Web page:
By Mark Travaglini ’69
A convivial cluster of Northland alumni and friends converged on Baltimore’s venerable Patterson Bowling Center on Saturday, September 12, with ducks in mind. Duck hunting season had yet to begin in Maryland, but duckpin bowling is on the card year-round. For the uninitiated, duckpins are a smaller version of tenpins; and you roll three balls per frame, not just two. There are other differences, but we’ll leave that to the experts out there to explain. You know who you are.
This, the LumberJack and Jill Duckpin Bowling Night, was the Mid-Atlantic Club of Northland College’s (aka MACNC) latest event in an occasional series of gatherings over the past few decades. And the first foray into the world of “kegling.” Look it up; those who studied bowling at Northland already know. Teams were loosely composed of Northlanders whose graduating classes spanned the administrations of Northland presidents from Richard Bailey (late 1960s) through our current one, Mike Miller. Eight in all!
Prizes—a potpourri of Northland shirts, trinkets, and recordings by Northland alum and “Prairie Home Companion” celebrity Pop Wagner—were awarded for Best Team Score and Best Individual Score.
Team McKinley captured the former; and Eric Geiger, who was a guest of alumna Erin McKinley ’10, earned the latter. In the interest of modesty, and to avoid snarky name calling, the actual scores shall not be revealed. Especially those of Team Travaglini.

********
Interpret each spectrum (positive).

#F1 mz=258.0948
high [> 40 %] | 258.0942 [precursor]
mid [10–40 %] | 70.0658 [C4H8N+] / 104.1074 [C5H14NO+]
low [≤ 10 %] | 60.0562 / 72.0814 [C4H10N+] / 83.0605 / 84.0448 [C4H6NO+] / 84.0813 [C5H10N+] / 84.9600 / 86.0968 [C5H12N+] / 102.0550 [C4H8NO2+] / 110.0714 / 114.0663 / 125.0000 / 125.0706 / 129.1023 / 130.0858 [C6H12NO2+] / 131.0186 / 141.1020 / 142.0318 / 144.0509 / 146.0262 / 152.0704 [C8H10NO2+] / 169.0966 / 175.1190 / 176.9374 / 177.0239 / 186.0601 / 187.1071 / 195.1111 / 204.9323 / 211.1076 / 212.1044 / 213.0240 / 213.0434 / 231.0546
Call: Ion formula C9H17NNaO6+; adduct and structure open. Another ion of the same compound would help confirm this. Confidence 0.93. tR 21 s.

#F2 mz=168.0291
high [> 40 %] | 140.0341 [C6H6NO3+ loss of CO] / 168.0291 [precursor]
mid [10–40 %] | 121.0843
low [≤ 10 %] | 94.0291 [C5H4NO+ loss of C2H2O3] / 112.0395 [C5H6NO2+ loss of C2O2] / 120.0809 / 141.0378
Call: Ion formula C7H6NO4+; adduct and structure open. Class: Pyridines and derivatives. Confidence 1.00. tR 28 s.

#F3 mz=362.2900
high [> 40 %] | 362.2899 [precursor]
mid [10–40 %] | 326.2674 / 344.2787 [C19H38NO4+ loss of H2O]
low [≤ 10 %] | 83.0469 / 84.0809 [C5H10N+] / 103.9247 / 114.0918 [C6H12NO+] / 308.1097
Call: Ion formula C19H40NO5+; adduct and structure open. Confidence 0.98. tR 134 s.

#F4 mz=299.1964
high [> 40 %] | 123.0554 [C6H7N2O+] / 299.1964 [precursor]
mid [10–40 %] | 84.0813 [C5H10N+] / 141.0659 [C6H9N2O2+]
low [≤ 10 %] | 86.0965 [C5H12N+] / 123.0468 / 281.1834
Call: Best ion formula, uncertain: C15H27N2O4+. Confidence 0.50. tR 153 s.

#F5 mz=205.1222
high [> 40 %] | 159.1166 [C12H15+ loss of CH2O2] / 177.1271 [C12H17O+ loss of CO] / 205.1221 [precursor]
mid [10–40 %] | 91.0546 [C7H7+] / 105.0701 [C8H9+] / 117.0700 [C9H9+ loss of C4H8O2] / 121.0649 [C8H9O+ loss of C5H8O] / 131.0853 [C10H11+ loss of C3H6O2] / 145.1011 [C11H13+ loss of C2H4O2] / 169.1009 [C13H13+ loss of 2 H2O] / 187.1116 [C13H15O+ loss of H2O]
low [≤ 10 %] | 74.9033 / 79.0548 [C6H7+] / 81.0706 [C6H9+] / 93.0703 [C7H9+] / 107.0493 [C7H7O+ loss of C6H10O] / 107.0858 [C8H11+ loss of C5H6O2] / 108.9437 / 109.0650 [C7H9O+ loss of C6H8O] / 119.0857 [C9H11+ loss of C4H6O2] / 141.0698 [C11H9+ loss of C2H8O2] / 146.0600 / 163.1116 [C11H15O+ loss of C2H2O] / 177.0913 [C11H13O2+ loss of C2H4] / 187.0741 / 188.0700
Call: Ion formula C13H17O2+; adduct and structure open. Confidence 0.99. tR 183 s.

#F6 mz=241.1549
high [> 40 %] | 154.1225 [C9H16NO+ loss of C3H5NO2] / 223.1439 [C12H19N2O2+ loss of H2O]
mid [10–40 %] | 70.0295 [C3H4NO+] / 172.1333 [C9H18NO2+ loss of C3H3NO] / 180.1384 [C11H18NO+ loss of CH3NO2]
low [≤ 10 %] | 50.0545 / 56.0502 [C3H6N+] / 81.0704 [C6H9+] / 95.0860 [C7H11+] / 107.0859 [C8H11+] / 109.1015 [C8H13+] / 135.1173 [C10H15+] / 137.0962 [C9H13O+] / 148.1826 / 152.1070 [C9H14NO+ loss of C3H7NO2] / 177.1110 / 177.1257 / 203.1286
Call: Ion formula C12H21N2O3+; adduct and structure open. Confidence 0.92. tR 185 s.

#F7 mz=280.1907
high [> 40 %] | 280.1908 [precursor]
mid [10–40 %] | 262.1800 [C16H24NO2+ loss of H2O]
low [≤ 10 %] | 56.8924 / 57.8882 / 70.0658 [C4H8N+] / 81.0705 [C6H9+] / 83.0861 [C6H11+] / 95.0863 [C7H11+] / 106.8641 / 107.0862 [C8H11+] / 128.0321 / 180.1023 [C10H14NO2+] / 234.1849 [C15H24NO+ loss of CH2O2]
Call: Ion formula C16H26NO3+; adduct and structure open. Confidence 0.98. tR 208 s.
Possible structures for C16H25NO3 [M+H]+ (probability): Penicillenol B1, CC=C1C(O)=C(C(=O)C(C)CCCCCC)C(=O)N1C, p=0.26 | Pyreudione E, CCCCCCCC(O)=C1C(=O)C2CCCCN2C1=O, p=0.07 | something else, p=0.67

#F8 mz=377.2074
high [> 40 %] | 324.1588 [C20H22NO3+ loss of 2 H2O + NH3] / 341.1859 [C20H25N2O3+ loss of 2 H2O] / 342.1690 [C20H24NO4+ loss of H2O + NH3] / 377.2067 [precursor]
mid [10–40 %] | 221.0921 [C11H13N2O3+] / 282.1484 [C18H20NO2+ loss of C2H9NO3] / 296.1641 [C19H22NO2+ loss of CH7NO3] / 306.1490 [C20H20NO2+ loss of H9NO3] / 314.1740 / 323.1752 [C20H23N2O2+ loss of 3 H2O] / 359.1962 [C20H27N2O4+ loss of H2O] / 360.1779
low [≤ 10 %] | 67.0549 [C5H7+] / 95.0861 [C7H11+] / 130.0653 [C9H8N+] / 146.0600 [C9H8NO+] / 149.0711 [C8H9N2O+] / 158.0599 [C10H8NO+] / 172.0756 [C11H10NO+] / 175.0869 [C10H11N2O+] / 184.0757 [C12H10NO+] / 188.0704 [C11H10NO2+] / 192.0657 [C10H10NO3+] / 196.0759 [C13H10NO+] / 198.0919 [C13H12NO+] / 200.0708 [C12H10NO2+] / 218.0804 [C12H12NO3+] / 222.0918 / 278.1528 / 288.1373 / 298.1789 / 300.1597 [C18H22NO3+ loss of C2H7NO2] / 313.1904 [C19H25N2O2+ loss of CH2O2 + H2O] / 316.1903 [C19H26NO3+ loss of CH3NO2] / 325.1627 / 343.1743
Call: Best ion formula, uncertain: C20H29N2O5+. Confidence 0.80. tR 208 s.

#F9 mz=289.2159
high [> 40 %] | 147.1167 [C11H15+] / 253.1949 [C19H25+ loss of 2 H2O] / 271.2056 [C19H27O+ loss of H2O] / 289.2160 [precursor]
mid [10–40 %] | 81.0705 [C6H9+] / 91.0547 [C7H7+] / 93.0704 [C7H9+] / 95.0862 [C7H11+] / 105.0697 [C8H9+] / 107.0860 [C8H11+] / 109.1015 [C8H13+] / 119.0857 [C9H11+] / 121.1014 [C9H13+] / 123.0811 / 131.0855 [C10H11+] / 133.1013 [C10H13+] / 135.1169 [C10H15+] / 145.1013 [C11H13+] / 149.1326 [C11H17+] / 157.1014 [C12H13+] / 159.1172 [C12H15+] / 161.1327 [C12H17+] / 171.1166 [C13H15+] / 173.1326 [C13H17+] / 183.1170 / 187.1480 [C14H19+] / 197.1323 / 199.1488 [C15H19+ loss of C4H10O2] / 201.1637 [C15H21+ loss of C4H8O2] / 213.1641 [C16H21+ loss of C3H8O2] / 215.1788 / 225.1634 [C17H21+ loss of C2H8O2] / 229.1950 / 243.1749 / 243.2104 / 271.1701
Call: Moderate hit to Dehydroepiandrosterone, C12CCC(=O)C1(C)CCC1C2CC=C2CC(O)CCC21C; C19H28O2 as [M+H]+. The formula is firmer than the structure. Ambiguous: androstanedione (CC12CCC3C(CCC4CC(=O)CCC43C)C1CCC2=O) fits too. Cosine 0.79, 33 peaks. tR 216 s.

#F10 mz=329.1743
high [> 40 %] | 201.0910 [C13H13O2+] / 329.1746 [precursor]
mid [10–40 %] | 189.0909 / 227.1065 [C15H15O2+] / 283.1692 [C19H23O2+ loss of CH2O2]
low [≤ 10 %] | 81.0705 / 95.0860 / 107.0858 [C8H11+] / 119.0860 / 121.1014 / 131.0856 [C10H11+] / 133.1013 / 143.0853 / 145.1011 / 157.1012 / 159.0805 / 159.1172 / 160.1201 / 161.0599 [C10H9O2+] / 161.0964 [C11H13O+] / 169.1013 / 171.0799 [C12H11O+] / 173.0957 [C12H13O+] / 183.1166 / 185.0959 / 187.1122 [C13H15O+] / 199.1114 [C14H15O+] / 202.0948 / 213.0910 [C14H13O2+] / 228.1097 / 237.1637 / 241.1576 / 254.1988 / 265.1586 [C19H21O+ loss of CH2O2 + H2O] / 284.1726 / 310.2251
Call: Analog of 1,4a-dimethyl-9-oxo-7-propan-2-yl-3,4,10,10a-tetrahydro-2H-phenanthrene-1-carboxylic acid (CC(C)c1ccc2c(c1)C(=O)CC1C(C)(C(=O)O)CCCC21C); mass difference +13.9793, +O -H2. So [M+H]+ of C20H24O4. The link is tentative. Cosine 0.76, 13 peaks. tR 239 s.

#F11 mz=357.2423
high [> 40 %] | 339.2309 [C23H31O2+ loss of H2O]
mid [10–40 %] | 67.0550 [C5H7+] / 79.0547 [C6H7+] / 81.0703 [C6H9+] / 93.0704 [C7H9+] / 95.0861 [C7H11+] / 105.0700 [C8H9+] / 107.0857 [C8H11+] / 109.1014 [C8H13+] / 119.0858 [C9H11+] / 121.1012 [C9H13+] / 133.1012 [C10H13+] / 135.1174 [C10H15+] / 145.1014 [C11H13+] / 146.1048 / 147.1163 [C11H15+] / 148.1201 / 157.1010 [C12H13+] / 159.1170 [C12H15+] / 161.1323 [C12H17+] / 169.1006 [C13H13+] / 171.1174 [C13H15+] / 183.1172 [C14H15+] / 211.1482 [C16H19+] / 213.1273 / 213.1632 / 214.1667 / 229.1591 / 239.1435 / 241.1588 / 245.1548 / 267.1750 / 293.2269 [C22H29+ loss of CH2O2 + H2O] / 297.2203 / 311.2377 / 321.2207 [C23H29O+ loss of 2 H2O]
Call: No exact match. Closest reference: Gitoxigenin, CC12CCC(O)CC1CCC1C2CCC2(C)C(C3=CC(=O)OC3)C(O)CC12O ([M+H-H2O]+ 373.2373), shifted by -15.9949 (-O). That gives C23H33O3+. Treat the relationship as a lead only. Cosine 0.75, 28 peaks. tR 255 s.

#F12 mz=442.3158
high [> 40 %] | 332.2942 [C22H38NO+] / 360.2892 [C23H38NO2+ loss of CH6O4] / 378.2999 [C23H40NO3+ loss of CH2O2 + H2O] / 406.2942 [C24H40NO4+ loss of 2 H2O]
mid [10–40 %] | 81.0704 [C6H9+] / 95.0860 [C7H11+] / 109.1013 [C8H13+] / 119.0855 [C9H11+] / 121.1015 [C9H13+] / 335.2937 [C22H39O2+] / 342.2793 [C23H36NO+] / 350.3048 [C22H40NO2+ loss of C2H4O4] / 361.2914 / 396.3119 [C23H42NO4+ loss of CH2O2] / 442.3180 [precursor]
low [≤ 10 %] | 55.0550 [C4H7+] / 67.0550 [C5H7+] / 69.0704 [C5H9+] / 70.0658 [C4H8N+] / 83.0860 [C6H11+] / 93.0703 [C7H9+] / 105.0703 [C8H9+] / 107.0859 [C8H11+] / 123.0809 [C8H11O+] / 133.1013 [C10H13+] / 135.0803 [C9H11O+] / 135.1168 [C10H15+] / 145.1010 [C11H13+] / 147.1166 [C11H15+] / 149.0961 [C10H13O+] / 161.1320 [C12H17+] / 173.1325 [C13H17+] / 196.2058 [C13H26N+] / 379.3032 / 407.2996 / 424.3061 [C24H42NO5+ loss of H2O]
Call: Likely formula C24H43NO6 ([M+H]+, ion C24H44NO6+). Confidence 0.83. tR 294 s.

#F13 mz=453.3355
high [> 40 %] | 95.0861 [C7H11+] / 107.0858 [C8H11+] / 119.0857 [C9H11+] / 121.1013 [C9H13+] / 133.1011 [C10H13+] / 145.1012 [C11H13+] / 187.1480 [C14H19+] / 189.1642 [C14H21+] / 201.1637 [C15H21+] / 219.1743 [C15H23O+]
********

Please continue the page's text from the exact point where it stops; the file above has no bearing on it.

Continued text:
Some snappy new MACNC t-shirts were sold. And a table full of munchies were consumed, helped along with appropriately representative malt beverages—Leinenkugel’s Original imported from Wisconsin; and the very emblem (some say the Mother’s Milk) of the Chesapeake Bay area, National Bohemian.
The featured topic on this event’s agenda was the announcement of a scholarship fund. This fund, named for Mid-Atlantic alumna Linda Zurflieh ’70, is intended for Northland students from our region and thereby assist the College in their efforts to recruit more from the region.
With the announcement came the presentation of a ceremonial check in the amount of $3,000. Newly named Northland Trustee Ann Hartman Maier ’81 accepted the check on behalf of the College. Thus the initial step in attaining our goal of $25,000, the amount necessary to make the fund a permanent, endowed scholarship. Those of you who read this are encouraged to lend a hand and contribute to the effort—especially those who knew the indefatigable and effervescent late alumna.